U.S. markets closed
  • S&P 500

    -62.18 (-1.54%)
  • Dow 30

    -497.57 (-1.45%)
  • Nasdaq

    -176.86 (-1.58%)
  • Russell 2000

    -38.23 (-2.05%)
  • Crude Oil

    +0.26 (+0.34%)
  • Gold

    0.00 (0.00%)
  • Silver

    -0.53 (-2.47%)

    -0.0060 (-0.58%)
  • 10-Yr Bond

    +0.0120 (+0.33%)

    -0.0128 (-1.06%)

    -0.2030 (-0.15%)

    -365.36 (-2.20%)
  • CMC Crypto 200

    -0.12 (-0.03%)
  • FTSE 100

    -12.65 (-0.17%)
  • Nikkei 225

    -120.20 (-0.42%)

Twitter's board is reportedly considering a 'poison pill' defense to prevent Elon Musk from buying the company

Elon Musk
Tesla CEO Elon Musk has been openly critical of Web3, labelling it as a "marketing buzzword."Patrick Pleul/picture alliance via Getty Images
  • Twitter is considering a "poison pill" defense to fight a takeover bid by Elon Musk, per The New York Times.

  • The Information also reported Thursday the board planned to resist the move.

  • Elon Musk offered to buy Twitter at a valuation of $43 billion.

As Twitter's own bio exclaims, "What's happening?!"

One could say the same about a fast-moving Thursday—and preceding couple of weeks—amid Elon Musk's attempt to buy Twitter.

The New York Times and The Information both reported Thursday that Twitter's board of directors is not inclined to embrace the offer.

Twitter declined to comment.

A person familiar with the situation told The Information that Musk's acquisition attempt is unwanted by the board, the outlet wrote.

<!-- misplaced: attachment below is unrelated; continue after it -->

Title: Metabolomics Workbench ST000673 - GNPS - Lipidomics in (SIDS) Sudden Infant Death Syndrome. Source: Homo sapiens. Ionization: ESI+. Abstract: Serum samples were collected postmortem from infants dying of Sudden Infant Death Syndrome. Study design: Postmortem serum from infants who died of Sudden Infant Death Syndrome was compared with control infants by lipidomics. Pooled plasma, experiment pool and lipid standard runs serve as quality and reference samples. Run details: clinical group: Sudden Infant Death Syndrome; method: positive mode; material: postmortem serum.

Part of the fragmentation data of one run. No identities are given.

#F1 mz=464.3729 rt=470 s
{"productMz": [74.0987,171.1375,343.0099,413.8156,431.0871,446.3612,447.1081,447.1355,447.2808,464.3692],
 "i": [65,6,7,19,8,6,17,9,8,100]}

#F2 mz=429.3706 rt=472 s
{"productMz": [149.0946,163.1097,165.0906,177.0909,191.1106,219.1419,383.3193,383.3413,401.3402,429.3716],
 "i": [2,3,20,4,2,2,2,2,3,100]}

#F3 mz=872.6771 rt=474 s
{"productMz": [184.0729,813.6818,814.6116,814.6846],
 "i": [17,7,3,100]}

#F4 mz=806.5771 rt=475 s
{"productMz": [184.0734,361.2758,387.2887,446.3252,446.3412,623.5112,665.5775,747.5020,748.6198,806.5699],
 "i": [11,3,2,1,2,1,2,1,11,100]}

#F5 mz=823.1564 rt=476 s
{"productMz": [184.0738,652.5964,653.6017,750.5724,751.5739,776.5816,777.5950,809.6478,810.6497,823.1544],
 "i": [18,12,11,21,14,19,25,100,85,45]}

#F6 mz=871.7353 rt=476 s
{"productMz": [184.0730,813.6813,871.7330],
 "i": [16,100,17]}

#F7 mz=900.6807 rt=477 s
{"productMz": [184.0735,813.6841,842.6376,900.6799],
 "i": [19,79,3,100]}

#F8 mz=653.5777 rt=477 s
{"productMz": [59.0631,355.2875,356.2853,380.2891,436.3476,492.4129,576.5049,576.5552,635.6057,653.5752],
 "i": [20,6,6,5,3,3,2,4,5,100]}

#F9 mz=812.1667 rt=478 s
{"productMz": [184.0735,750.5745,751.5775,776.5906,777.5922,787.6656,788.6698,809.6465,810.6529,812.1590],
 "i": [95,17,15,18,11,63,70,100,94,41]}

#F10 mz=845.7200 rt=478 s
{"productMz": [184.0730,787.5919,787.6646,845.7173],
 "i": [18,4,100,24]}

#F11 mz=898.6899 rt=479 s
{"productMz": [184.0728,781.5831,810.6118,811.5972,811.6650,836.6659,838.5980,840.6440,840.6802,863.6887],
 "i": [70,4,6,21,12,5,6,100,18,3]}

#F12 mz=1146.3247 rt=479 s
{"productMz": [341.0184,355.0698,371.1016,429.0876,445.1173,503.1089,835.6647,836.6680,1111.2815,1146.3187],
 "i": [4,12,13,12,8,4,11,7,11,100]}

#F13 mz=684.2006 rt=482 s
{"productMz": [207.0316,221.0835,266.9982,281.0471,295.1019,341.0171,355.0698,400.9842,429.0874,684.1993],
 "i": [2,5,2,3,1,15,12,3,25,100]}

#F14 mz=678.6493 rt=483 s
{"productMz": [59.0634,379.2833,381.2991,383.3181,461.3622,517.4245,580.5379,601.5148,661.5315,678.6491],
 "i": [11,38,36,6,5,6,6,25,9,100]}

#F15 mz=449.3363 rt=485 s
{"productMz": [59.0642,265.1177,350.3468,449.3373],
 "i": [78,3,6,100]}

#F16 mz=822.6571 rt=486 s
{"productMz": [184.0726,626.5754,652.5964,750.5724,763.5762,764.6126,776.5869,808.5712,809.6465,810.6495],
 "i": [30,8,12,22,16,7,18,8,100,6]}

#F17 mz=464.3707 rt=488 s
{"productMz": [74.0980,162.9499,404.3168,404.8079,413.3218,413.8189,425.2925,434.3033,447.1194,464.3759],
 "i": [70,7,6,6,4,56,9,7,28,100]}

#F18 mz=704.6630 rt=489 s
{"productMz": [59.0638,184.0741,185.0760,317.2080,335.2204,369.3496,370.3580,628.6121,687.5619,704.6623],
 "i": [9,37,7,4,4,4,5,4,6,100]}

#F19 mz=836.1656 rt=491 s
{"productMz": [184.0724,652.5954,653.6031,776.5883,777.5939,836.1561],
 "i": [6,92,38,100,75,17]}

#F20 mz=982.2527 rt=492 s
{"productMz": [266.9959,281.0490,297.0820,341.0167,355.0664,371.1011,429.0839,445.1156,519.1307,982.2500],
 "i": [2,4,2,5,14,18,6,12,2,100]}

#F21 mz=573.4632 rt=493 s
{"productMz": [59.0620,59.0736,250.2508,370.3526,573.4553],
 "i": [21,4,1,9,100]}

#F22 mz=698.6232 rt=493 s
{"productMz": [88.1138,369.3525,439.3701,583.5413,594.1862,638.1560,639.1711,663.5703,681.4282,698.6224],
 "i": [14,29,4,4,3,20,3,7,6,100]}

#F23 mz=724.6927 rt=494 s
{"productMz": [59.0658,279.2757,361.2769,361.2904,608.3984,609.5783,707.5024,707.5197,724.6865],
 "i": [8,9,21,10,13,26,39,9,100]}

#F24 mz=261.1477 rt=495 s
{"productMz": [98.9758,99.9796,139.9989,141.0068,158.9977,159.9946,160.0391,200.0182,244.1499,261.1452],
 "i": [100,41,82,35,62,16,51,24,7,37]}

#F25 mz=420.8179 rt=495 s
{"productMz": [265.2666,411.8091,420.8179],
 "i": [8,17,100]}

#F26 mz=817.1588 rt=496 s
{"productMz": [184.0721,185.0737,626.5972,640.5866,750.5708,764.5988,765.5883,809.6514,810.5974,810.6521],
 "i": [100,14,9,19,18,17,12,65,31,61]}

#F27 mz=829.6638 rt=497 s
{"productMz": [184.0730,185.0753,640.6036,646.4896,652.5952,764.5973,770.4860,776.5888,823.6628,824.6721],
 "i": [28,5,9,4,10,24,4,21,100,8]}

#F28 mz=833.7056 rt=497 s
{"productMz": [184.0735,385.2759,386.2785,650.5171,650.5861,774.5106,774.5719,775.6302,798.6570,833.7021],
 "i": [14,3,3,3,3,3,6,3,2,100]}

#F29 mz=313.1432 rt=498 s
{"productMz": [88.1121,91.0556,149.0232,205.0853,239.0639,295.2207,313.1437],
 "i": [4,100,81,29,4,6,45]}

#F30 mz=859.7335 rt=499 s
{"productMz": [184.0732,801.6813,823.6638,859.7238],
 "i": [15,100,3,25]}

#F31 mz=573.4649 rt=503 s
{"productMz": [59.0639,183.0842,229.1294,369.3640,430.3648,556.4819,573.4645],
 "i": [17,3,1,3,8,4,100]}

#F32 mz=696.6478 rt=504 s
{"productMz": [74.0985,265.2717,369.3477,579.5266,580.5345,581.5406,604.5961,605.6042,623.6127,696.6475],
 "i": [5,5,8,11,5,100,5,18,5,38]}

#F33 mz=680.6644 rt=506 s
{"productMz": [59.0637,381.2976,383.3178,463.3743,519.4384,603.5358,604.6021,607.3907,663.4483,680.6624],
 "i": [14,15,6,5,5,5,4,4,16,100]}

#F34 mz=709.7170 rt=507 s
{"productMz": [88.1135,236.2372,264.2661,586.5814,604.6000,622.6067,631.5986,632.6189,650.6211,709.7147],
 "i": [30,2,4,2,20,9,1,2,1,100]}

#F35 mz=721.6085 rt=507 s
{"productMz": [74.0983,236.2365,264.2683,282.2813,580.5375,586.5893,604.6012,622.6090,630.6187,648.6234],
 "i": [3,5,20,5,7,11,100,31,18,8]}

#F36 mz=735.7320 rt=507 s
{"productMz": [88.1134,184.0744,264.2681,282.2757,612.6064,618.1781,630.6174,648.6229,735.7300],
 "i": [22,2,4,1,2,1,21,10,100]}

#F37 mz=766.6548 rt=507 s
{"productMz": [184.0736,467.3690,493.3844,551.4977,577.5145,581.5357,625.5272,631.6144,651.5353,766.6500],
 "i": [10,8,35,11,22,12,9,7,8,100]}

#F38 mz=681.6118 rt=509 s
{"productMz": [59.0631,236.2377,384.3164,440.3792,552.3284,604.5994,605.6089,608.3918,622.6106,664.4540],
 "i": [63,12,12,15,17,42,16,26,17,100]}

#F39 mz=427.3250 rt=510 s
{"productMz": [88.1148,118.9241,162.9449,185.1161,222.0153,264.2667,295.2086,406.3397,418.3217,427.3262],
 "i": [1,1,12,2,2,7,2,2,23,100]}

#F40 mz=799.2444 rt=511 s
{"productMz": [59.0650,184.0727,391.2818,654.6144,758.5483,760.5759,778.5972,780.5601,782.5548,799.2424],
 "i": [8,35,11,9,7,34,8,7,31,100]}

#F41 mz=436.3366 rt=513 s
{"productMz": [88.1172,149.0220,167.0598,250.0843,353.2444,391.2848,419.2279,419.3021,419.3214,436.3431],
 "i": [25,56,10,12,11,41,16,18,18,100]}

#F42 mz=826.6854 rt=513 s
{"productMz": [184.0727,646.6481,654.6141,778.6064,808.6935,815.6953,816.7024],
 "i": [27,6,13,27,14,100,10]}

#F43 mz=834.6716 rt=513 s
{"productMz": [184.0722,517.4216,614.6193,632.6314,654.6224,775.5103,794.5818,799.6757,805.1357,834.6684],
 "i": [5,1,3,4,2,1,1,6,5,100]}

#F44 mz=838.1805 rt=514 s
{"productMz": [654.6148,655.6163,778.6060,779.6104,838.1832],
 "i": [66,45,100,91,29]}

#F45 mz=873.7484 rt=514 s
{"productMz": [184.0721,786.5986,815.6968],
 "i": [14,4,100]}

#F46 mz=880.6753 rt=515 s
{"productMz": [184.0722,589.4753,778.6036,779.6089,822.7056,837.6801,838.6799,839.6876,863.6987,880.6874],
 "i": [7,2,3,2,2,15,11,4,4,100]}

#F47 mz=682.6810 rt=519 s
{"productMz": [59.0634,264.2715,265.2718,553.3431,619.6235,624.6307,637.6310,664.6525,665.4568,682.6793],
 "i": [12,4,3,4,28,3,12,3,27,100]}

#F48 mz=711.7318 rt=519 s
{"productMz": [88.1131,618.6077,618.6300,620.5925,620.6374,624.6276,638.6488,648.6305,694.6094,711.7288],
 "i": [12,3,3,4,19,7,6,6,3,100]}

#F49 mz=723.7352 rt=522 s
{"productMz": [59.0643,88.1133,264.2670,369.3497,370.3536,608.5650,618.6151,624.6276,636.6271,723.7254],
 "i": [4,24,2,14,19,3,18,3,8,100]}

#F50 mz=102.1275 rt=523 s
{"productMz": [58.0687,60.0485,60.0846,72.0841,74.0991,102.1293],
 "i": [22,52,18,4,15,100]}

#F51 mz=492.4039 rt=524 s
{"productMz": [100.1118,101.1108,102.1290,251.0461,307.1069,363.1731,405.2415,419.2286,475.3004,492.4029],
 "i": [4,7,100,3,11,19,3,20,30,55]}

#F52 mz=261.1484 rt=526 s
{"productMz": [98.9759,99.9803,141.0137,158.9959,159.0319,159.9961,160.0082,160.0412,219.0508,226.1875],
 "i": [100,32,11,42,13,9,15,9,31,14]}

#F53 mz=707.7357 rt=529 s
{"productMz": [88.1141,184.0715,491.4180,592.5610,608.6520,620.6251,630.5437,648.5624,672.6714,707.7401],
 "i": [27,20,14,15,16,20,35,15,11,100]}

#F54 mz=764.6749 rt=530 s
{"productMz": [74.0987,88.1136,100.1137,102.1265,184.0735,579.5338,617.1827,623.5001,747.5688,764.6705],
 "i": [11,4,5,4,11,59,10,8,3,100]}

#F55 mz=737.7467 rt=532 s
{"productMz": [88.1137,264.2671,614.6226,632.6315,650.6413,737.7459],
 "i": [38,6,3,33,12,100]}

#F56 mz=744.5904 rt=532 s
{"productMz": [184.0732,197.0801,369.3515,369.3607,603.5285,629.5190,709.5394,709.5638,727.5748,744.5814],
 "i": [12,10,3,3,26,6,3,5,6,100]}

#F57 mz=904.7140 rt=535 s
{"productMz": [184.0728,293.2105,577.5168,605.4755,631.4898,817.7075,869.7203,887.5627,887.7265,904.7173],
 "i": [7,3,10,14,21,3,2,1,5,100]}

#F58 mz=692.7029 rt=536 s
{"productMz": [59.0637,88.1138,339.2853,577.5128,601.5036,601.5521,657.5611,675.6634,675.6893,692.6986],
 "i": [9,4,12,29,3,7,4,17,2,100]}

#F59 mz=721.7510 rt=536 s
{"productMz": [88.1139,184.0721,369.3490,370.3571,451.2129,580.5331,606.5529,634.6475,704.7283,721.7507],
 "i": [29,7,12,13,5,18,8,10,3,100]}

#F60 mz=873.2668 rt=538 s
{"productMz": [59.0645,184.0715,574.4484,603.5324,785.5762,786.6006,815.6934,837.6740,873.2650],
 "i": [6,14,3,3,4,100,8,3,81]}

Meanwhile, Twitter's board is debating using a method called a "poison pill," to prevent Musk from pushing the company into selling, two people with knowledge of the situation said, The New York Times reported.

The Times added that the board met on Thursday to consider Elon Musk's bid to acquire the company at a $43 billion valuation.

The poison pill tactic, also known as a shareholder rights plan, is used to avoid hostile takeovers by essentially diluting an acquirer's stake via creating more shares in the market — or allowing other current shareholders to buy more shares at a discount, creating a "pill" that makes a hostile takeover more financially painful to achieve.

Elon Musk became Twitter's biggest shareholder in early April, but Vanguard Group increased its stake and now is, the Wall Street Journal reported Thursday.

Musk said if he weren't able to buy the company, he would think about selling his stake.

On Thursday Twitter called the offer "unsolicited" and "non-binding," and said it would review it.

"I invested in Twitter as I believe in its potential to be the platform for free speech around the globe," Musk said in a Wednesday letter to Twitter's board chair Bret Taylor, the NYT reported Thursday.

Catch up on the Musk-Twitter saga:

Read the original article on Business Insider